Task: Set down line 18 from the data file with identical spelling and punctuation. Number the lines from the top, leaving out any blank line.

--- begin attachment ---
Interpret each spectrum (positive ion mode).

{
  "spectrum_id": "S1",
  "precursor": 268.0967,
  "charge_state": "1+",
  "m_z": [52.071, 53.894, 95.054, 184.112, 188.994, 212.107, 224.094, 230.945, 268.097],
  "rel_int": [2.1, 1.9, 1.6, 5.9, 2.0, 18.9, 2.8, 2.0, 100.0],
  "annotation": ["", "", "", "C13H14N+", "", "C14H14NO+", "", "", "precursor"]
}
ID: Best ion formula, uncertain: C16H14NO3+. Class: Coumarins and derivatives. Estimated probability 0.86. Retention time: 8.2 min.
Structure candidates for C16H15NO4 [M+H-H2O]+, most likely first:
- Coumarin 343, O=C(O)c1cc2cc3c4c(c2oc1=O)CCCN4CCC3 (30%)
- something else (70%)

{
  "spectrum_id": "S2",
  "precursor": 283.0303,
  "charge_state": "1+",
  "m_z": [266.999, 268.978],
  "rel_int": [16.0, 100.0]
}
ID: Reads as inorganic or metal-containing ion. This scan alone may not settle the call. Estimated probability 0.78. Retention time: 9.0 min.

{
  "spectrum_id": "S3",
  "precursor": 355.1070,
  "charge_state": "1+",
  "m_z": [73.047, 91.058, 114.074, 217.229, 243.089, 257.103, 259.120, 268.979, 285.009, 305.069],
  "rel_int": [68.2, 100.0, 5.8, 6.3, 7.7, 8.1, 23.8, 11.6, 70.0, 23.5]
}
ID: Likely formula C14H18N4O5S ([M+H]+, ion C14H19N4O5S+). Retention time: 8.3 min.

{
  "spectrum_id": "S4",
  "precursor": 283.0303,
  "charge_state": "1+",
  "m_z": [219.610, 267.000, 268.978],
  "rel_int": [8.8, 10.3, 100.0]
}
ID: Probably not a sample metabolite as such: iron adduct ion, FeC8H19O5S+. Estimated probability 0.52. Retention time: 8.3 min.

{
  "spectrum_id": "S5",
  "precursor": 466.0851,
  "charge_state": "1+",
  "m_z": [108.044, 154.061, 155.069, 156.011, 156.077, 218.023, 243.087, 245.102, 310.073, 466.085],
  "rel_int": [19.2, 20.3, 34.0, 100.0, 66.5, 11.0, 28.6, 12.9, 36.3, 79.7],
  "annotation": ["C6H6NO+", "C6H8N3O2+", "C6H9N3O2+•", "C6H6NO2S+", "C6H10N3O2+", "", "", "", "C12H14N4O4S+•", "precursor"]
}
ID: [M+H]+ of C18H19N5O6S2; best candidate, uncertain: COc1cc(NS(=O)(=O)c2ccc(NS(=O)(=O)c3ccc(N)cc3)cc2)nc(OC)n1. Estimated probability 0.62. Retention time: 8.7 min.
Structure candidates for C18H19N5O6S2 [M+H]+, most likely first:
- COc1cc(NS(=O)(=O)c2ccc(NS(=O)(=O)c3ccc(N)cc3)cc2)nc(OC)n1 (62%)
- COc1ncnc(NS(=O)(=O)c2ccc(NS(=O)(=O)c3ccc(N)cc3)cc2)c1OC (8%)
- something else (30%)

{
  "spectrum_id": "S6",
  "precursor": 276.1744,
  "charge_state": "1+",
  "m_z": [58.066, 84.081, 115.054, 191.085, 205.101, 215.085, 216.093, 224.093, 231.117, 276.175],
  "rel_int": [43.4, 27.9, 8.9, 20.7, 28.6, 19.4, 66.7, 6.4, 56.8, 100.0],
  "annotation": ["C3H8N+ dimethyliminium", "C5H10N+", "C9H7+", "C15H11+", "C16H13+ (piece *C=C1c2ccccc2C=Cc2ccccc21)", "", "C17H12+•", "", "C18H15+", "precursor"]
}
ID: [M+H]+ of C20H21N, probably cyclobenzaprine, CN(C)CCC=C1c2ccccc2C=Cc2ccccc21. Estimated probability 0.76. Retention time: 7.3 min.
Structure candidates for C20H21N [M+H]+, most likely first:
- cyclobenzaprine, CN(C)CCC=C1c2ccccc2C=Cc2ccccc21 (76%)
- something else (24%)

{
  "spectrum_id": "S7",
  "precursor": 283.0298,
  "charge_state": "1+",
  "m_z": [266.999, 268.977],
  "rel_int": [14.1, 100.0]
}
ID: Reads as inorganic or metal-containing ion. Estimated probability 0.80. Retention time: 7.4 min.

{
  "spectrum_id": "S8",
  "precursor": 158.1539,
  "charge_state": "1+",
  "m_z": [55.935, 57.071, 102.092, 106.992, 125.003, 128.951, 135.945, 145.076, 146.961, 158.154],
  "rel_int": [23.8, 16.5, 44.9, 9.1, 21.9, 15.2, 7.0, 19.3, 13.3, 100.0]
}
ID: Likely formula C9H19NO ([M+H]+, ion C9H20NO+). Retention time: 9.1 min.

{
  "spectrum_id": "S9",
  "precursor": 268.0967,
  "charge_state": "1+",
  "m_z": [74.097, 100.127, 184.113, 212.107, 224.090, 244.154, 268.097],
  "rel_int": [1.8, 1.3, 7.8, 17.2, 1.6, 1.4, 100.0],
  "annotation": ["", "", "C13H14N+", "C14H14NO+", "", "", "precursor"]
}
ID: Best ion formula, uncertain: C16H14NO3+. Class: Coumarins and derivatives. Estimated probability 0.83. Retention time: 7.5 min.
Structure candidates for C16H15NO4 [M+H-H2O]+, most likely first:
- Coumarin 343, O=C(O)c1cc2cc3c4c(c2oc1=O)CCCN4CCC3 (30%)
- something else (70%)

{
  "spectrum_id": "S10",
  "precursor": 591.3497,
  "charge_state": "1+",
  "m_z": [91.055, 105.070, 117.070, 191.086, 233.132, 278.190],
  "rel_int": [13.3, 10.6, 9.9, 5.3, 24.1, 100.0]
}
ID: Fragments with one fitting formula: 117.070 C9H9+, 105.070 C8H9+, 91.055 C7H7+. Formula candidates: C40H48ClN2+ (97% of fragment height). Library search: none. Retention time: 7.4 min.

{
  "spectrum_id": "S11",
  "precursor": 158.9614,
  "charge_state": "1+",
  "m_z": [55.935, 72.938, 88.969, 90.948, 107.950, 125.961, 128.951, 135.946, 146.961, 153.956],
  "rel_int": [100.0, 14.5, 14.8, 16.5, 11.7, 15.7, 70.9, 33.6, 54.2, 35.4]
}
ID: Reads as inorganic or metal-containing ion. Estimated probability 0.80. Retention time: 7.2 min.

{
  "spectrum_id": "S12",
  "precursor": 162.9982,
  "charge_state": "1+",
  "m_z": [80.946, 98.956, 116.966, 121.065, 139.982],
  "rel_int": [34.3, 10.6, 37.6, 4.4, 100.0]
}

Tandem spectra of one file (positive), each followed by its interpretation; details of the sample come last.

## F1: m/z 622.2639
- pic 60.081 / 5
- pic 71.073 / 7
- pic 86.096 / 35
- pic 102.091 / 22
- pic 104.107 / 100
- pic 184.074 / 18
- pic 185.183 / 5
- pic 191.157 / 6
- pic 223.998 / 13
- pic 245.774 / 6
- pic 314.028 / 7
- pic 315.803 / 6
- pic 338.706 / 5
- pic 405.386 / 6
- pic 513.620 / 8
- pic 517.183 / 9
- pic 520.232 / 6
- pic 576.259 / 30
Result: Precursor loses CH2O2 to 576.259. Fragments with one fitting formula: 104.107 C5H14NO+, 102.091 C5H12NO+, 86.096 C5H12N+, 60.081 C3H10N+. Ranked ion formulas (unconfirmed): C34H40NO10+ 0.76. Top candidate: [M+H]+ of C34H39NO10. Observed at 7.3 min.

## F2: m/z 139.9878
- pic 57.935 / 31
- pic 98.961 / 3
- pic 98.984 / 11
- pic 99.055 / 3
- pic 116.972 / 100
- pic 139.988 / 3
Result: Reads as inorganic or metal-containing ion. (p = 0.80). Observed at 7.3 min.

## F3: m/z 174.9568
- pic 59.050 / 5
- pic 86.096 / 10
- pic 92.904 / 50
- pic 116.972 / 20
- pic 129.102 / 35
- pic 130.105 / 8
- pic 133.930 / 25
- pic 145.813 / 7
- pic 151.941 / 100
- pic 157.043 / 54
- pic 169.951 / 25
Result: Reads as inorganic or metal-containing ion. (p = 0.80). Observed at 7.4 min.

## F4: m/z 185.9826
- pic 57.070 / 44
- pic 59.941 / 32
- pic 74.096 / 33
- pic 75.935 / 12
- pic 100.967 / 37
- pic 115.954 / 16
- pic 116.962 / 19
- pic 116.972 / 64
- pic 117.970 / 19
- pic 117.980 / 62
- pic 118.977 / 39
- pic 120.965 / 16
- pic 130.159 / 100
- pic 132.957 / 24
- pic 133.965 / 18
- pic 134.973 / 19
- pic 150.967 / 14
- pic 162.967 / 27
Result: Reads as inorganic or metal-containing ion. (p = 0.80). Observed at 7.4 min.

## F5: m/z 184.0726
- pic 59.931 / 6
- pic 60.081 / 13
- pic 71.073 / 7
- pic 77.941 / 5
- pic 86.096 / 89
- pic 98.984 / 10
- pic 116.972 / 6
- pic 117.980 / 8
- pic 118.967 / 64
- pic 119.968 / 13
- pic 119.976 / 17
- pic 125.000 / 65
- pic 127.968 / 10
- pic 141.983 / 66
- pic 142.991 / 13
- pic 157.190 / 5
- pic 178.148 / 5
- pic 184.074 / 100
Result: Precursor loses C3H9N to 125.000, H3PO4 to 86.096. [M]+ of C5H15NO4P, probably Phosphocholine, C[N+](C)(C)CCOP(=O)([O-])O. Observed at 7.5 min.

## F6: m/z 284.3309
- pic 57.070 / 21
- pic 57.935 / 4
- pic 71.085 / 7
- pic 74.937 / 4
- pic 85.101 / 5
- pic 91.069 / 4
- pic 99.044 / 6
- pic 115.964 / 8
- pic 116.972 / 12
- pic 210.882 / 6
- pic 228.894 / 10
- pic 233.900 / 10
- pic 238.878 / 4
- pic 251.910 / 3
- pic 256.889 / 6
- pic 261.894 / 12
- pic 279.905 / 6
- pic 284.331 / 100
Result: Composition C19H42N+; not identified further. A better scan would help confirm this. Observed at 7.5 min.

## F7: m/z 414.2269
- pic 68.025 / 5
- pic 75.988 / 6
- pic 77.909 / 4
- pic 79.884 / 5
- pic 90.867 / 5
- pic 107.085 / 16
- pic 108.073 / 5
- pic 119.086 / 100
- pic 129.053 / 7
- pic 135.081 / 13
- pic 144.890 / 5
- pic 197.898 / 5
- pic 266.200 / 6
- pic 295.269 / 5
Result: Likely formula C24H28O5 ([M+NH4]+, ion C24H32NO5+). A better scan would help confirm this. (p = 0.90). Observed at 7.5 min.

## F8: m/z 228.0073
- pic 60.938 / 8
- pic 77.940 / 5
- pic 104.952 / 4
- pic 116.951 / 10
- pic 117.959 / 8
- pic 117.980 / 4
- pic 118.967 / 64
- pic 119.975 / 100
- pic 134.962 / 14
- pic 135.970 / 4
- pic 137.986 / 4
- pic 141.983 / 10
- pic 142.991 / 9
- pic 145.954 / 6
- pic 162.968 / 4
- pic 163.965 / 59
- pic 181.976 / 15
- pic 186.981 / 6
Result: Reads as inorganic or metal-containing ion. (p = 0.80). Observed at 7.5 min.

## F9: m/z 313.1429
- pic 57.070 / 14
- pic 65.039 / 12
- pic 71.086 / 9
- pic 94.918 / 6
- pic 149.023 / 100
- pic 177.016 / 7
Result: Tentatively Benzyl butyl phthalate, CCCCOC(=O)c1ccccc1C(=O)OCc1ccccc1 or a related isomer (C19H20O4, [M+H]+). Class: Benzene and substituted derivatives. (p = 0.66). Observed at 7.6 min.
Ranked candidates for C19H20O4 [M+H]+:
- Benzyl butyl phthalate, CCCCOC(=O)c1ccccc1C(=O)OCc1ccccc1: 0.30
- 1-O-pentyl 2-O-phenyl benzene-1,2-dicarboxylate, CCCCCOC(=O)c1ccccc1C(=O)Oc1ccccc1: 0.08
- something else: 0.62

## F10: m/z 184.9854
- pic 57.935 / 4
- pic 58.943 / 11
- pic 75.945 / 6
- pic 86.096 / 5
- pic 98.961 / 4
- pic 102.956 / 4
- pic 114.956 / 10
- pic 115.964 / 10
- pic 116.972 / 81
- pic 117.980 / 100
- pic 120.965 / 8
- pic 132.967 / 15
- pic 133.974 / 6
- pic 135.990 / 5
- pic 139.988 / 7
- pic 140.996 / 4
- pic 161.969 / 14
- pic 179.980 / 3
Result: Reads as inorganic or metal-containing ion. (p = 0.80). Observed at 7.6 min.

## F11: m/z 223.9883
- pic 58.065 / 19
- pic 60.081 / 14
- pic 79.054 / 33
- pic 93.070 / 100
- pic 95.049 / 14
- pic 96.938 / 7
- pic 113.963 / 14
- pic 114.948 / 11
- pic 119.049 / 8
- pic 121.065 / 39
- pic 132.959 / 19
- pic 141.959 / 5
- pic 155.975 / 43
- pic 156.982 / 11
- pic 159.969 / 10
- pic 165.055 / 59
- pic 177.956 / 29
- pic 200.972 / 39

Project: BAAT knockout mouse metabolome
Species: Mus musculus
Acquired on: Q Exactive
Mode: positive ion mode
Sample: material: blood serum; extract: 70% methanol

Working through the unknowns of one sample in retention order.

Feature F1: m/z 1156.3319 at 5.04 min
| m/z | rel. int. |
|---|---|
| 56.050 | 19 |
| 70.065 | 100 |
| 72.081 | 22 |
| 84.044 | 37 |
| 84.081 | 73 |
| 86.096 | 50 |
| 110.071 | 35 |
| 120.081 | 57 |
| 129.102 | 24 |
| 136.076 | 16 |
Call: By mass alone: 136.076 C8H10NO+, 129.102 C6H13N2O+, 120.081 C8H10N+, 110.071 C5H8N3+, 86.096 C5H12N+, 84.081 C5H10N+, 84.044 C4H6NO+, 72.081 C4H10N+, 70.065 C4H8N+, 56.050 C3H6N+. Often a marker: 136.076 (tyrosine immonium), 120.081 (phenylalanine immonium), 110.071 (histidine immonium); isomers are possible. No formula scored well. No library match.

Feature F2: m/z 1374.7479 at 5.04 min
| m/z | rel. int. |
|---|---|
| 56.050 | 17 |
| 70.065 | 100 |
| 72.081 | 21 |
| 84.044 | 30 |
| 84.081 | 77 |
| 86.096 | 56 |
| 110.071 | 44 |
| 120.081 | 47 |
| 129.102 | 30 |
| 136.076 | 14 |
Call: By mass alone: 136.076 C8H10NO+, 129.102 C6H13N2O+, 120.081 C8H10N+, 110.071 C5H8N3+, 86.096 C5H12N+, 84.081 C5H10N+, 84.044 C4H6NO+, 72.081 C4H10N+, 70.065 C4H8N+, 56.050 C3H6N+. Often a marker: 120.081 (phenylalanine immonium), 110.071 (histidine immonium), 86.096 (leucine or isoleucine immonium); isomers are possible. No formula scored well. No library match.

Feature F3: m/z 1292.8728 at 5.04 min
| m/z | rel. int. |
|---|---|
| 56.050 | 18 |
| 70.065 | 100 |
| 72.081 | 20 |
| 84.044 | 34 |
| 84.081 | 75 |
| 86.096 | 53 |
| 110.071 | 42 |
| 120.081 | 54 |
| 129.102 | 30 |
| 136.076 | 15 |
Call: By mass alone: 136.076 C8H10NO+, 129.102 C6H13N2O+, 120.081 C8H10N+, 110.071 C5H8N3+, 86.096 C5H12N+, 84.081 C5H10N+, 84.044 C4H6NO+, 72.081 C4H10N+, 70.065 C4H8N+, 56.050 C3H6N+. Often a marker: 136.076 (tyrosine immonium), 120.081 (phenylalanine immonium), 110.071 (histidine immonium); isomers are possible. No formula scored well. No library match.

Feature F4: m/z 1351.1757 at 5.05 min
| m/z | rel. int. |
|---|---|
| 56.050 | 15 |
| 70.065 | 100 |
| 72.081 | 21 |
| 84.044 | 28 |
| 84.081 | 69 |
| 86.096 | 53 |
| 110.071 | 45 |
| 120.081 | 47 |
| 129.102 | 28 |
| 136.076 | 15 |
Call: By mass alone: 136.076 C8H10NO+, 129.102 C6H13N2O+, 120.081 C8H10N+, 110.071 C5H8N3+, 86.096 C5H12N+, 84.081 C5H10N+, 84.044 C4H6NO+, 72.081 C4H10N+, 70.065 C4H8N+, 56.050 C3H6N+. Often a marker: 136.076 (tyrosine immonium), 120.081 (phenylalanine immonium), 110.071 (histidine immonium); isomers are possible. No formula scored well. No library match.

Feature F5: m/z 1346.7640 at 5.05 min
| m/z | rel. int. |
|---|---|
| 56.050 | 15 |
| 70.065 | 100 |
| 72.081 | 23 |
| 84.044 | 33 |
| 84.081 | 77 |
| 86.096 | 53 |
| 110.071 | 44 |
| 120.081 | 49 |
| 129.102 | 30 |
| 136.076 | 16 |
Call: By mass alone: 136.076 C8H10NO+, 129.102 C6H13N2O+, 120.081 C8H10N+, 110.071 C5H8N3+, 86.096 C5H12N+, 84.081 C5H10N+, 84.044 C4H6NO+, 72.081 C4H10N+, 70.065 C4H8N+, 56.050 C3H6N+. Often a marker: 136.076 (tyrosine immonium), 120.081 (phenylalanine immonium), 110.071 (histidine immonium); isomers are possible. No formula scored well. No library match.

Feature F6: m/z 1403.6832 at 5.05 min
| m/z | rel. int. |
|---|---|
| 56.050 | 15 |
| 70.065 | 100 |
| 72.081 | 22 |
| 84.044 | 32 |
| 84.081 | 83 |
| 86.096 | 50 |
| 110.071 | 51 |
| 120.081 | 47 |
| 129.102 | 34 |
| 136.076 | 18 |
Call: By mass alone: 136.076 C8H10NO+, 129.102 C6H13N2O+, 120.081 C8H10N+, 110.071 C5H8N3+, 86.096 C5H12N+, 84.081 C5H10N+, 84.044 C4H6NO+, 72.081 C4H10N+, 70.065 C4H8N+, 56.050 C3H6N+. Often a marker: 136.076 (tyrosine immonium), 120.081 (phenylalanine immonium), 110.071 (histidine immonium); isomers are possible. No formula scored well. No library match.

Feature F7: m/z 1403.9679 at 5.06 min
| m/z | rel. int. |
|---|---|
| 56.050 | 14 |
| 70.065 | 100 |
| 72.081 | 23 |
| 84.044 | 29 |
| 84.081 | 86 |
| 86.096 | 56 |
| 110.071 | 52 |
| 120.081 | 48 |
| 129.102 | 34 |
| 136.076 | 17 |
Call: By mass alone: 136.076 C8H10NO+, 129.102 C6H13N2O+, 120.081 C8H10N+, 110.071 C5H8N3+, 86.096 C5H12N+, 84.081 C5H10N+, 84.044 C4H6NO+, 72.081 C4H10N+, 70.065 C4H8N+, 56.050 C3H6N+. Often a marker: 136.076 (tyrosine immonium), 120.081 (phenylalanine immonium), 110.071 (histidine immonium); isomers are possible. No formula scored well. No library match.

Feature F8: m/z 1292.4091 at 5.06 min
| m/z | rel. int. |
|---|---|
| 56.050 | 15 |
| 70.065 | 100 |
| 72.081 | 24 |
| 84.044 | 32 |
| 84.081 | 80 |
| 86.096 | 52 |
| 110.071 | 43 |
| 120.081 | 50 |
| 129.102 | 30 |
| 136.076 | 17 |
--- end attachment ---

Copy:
  "m_z": [266.999, 268.978],